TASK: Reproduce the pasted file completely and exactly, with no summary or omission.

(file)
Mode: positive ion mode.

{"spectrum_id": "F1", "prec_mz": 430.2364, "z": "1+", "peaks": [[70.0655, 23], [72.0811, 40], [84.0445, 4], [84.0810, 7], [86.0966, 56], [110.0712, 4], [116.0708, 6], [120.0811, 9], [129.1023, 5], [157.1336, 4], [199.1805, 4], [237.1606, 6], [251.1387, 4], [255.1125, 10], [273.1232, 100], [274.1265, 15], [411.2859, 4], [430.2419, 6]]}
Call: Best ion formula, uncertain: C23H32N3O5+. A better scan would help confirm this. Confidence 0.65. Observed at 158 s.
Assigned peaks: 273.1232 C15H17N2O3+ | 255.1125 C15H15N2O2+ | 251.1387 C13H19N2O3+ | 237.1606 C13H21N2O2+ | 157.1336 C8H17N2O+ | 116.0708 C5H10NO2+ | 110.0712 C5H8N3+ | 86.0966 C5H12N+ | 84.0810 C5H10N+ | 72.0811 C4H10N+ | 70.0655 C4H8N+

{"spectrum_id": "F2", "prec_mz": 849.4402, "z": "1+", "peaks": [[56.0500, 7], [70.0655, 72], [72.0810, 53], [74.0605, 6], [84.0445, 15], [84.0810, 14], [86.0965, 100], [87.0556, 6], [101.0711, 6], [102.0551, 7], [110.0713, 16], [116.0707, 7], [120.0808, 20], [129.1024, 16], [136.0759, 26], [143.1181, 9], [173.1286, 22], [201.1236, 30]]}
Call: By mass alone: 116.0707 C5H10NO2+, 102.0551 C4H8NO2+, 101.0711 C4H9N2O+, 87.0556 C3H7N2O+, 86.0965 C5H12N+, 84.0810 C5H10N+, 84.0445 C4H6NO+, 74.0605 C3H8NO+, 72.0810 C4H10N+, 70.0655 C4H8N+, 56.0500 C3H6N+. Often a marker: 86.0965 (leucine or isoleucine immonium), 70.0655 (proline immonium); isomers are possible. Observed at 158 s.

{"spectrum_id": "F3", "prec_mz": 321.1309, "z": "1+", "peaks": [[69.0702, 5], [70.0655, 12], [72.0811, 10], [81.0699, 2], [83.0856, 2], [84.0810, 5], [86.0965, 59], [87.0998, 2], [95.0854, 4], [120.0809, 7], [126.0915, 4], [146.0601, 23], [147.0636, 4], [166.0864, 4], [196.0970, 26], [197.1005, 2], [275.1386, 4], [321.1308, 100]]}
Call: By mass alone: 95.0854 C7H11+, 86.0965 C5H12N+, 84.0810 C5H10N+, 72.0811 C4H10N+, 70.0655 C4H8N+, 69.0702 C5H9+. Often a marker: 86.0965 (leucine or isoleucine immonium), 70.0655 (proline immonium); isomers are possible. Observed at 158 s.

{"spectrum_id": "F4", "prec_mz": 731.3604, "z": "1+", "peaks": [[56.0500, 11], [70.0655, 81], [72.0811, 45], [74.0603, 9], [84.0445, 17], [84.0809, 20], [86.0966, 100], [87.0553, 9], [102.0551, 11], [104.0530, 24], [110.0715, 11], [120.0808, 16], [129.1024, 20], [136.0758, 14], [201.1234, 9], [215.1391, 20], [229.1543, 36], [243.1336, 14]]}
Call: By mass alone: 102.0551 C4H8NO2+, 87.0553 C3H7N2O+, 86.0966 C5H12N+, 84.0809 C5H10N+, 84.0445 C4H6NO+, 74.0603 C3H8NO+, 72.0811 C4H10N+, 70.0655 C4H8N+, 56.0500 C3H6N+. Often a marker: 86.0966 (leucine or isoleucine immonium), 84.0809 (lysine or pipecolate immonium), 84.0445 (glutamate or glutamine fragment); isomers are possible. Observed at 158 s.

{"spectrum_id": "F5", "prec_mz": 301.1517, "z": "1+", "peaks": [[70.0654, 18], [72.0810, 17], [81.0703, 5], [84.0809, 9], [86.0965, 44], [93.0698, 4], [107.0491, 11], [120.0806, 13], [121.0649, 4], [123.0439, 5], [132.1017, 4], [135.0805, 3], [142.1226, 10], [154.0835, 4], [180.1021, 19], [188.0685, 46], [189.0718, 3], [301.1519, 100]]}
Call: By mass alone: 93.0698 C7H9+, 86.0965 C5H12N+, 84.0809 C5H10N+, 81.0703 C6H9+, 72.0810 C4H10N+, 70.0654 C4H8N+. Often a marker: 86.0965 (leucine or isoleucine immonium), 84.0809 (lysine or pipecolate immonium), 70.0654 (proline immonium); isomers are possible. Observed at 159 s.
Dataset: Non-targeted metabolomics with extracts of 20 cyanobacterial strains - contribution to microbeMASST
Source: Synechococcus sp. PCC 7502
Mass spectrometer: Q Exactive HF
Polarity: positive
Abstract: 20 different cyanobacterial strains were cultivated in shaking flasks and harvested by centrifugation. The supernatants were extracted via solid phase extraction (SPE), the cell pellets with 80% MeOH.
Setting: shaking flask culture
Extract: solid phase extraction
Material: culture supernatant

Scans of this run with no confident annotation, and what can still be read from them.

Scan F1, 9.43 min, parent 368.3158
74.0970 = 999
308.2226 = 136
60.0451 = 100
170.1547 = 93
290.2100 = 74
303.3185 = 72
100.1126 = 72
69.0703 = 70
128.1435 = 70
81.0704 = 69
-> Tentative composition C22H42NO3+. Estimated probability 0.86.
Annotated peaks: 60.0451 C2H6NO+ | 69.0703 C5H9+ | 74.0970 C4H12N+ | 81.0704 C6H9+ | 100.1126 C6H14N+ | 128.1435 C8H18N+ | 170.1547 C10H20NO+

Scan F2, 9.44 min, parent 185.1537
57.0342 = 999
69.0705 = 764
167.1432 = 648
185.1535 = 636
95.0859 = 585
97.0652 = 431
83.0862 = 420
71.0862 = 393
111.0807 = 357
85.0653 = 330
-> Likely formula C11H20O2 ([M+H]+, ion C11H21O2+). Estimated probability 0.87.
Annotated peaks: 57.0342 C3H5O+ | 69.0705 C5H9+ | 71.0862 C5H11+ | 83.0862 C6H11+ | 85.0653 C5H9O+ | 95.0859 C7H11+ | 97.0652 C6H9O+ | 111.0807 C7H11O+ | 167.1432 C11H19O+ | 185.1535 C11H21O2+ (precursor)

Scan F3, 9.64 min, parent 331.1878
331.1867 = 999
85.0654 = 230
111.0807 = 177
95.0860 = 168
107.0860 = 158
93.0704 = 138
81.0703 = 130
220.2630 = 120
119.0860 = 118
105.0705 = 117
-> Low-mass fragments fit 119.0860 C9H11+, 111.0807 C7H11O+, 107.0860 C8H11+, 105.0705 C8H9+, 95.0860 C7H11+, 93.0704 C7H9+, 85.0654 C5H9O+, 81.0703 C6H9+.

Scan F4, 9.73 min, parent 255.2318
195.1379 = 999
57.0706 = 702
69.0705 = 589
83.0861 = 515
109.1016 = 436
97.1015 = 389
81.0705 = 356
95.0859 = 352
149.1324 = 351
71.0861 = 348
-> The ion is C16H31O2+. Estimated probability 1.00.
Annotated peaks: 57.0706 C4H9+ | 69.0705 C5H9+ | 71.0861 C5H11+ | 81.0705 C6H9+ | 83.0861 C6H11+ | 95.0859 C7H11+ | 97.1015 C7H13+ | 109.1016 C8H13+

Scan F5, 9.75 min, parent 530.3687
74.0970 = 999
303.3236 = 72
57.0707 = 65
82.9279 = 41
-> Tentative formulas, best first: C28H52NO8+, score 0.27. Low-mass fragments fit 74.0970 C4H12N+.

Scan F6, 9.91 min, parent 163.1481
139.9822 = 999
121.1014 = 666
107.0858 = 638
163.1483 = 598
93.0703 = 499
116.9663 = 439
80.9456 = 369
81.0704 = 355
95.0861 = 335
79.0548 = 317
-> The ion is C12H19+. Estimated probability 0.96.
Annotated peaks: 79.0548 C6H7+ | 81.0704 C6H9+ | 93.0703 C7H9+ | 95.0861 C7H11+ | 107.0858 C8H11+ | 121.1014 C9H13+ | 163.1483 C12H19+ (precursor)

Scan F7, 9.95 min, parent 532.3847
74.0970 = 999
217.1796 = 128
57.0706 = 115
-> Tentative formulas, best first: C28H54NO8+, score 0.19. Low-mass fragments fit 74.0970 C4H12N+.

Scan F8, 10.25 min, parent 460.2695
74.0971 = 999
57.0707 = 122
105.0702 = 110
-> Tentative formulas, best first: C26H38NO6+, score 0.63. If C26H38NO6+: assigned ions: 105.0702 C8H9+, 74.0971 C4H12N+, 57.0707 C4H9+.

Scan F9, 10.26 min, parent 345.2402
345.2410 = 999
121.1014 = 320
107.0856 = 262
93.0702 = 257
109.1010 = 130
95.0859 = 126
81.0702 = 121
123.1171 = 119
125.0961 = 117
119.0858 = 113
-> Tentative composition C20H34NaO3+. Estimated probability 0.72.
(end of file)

Mode: positive ion mode.

{"spectrum_id": "F1", "prec_mz": 430.2364, "z": "1+", "peaks": [[70.0655, 23], [72.0811, 40], [84.0445, 4], [84.0810, 7], [86.0966, 56], [110.0712, 4], [116.0708, 6], [120.0811, 9], [129.1023, 5], [157.1336, 4], [199.1805, 4], [237.1606, 6], [251.1387, 4], [255.1125, 10], [273.1232, 100], [274.1265, 15], [411.2859, 4], [430.2419, 6]]}
Call: Best ion formula, uncertain: C23H32N3O5+. A better scan would help confirm this. Confidence 0.65. Observed at 158 s.
Assigned peaks: 273.1232 C15H17N2O3+ | 255.1125 C15H15N2O2+ | 251.1387 C13H19N2O3+ | 237.1606 C13H21N2O2+ | 157.1336 C8H17N2O+ | 116.0708 C5H10NO2+ | 110.0712 C5H8N3+ | 86.0966 C5H12N+ | 84.0810 C5H10N+ | 72.0811 C4H10N+ | 70.0655 C4H8N+

{"spectrum_id": "F2", "prec_mz": 849.4402, "z": "1+", "peaks": [[56.0500, 7], [70.0655, 72], [72.0810, 53], [74.0605, 6], [84.0445, 15], [84.0810, 14], [86.0965, 100], [87.0556, 6], [101.0711, 6], [102.0551, 7], [110.0713, 16], [116.0707, 7], [120.0808, 20], [129.1024, 16], [136.0759, 26], [143.1181, 9], [173.1286, 22], [201.1236, 30]]}
Call: By mass alone: 116.0707 C5H10NO2+, 102.0551 C4H8NO2+, 101.0711 C4H9N2O+, 87.0556 C3H7N2O+, 86.0965 C5H12N+, 84.0810 C5H10N+, 84.0445 C4H6NO+, 74.0605 C3H8NO+, 72.0810 C4H10N+, 70.0655 C4H8N+, 56.0500 C3H6N+. Often a marker: 86.0965 (leucine or isoleucine immonium), 70.0655 (proline immonium); isomers are possible. Observed at 158 s.

{"spectrum_id": "F3", "prec_mz": 321.1309, "z": "1+", "peaks": [[69.0702, 5], [70.0655, 12], [72.0811, 10], [81.0699, 2], [83.0856, 2], [84.0810, 5], [86.0965, 59], [87.0998, 2], [95.0854, 4], [120.0809, 7], [126.0915, 4], [146.0601, 23], [147.0636, 4], [166.0864, 4], [196.0970, 26], [197.1005, 2], [275.1386, 4], [321.1308, 100]]}
Call: By mass alone: 95.0854 C7H11+, 86.0965 C5H12N+, 84.0810 C5H10N+, 72.0811 C4H10N+, 70.0655 C4H8N+, 69.0702 C5H9+. Often a marker: 86.0965 (leucine or isoleucine immonium), 70.0655 (proline immonium); isomers are possible. Observed at 158 s.

{"spectrum_id": "F4", "prec_mz": 731.3604, "z": "1+", "peaks": [[56.0500, 11], [70.0655, 81], [72.0811, 45], [74.0603, 9], [84.0445, 17], [84.0809, 20], [86.0966, 100], [87.0553, 9], [102.0551, 11], [104.0530, 24], [110.0715, 11], [120.0808, 16], [129.1024, 20], [136.0758, 14], [201.1234, 9], [215.1391, 20], [229.1543, 36], [243.1336, 14]]}
Call: By mass alone: 102.0551 C4H8NO2+, 87.0553 C3H7N2O+, 86.0966 C5H12N+, 84.0809 C5H10N+, 84.0445 C4H6NO+, 74.0603 C3H8NO+, 72.0811 C4H10N+, 70.0655 C4H8N+, 56.0500 C3H6N+. Often a marker: 86.0966 (leucine or isoleucine immonium), 84.0809 (lysine or pipecolate immonium), 84.0445 (glutamate or glutamine fragment); isomers are possible. Observed at 158 s.

{"spectrum_id": "F5", "prec_mz": 301.1517, "z": "1+", "peaks": [[70.0654, 18], [72.0810, 17], [81.0703, 5], [84.0809, 9], [86.0965, 44], [93.0698, 4], [107.0491, 11], [120.0806, 13], [121.0649, 4], [123.0439, 5], [132.1017, 4], [135.0805, 3], [142.1226, 10], [154.0835, 4], [180.1021, 19], [188.0685, 46], [189.0718, 3], [301.1519, 100]]}
Call: By mass alone: 93.0698 C7H9+, 86.0965 C5H12N+, 84.0809 C5H10N+, 81.0703 C6H9+, 72.0810 C4H10N+, 70.0654 C4H8N+. Often a marker: 86.0965 (leucine or isoleucine immonium), 84.0809 (lysine or pipecolate immonium), 70.0654 (proline immonium); isomers are possible. Observed at 159 s.
Dataset: Non-targeted metabolomics with extracts of 20 cyanobacterial strains - contribution to microbeMASST
Source: Synechococcus sp. PCC 7502
Mass spectrometer: Q Exactive HF
Polarity: positive
Abstract: 20 different cyanobacterial strains were cultivated in shaking flasks and harvested by centrifugation. The supernatants were extracted via solid phase extraction (SPE), the cell pellets with 80% MeOH.
Setting: shaking flask culture
Extract: solid phase extraction
Material: culture supernatant

Scans of this run with no confident annotation, and what can still be read from them.

Scan F1, 9.43 min, parent 368.3158
74.0970 = 999
308.2226 = 136
60.0451 = 100
170.1547 = 93
290.2100 = 74
303.3185 = 72
100.1126 = 72
69.0703 = 70
128.1435 = 70
81.0704 = 69
-> Tentative composition C22H42NO3+. Estimated probability 0.86.
Annotated peaks: 60.0451 C2H6NO+ | 69.0703 C5H9+ | 74.0970 C4H12N+ | 81.0704 C6H9+ | 100.1126 C6H14N+ | 128.1435 C8H18N+ | 170.1547 C10H20NO+

Scan F2, 9.44 min, parent 185.1537
57.0342 = 999
69.0705 = 764
167.1432 = 648
185.1535 = 636
95.0859 = 585
97.0652 = 431
83.0862 = 420
71.0862 = 393
111.0807 = 357
85.0653 = 330
-> Likely formula C11H20O2 ([M+H]+, ion C11H21O2+). Estimated probability 0.87.
Annotated peaks: 57.0342 C3H5O+ | 69.0705 C5H9+ | 71.0862 C5H11+ | 83.0862 C6H11+ | 85.0653 C5H9O+ | 95.0859 C7H11+ | 97.0652 C6H9O+ | 111.0807 C7H11O+ | 167.1432 C11H19O+ | 185.1535 C11H21O2+ (precursor)

Scan F3, 9.64 min, parent 331.1878
331.1867 = 999
85.0654 = 230
111.0807 = 177
95.0860 = 168
107.0860 = 158
93.0704 = 138
81.0703 = 130
220.2630 = 120
119.0860 = 118
105.0705 = 117
-> Low-mass fragments fit 119.0860 C9H11+, 111.0807 C7H11O+, 107.0860 C8H11+, 105.0705 C8H9+, 95.0860 C7H11+, 93.0704 C7H9+, 85.0654 C5H9O+, 81.0703 C6H9+.

Scan F4, 9.73 min, parent 255.2318
195.1379 = 999
57.0706 = 702
69.0705 = 589
83.0861 = 515
109.1016 = 436
97.1015 = 389
81.0705 = 356
95.0859 = 352
149.1324 = 351
71.0861 = 348
-> The ion is C16H31O2+. Estimated probability 1.00.
Annotated peaks: 57.0706 C4H9+ | 69.0705 C5H9+ | 71.0861 C5H11+ | 81.0705 C6H9+ | 83.0861 C6H11+ | 95.0859 C7H11+ | 97.1015 C7H13+ | 109.1016 C8H13+

Scan F5, 9.75 min, parent 530.3687
74.0970 = 999
303.3236 = 72
57.0707 = 65
82.9279 = 41
-> Tentative formulas, best first: C28H52NO8+, score 0.27. Low-mass fragments fit 74.0970 C4H12N+.

Scan F6, 9.91 min, parent 163.1481
139.9822 = 999
121.1014 = 666
107.0858 = 638
163.1483 = 598
93.0703 = 499
116.9663 = 439
80.9456 = 369
81.0704 = 355
95.0861 = 335
79.0548 = 317
-> The ion is C12H19+. Estimated probability 0.96.
Annotated peaks: 79.0548 C6H7+ | 81.0704 C6H9+ | 93.0703 C7H9+ | 95.0861 C7H11+ | 107.0858 C8H11+ | 121.1014 C9H13+ | 163.1483 C12H19+ (precursor)

Scan F7, 9.95 min, parent 532.3847
74.0970 = 999
217.1796 = 128
57.0706 = 115
-> Tentative formulas, best first: C28H54NO8+, score 0.19. Low-mass fragments fit 74.0970 C4H12N+.

Scan F8, 10.25 min, parent 460.2695
74.0971 = 999
57.0707 = 122
105.0702 = 110
-> Tentative formulas, best first: C26H38NO6+, score 0.63. If C26H38NO6+: assigned ions: 105.0702 C8H9+, 74.0971 C4H12N+, 57.0707 C4H9+.

Scan F9, 10.26 min, parent 345.2402
345.2410 = 999
121.1014 = 320
107.0856 = 262
93.0702 = 257
109.1010 = 130
95.0859 = 126
81.0702 = 121
123.1171 = 119
125.0961 = 117
119.0858 = 113
-> Tentative composition C20H34NaO3+. Estimated probability 0.72.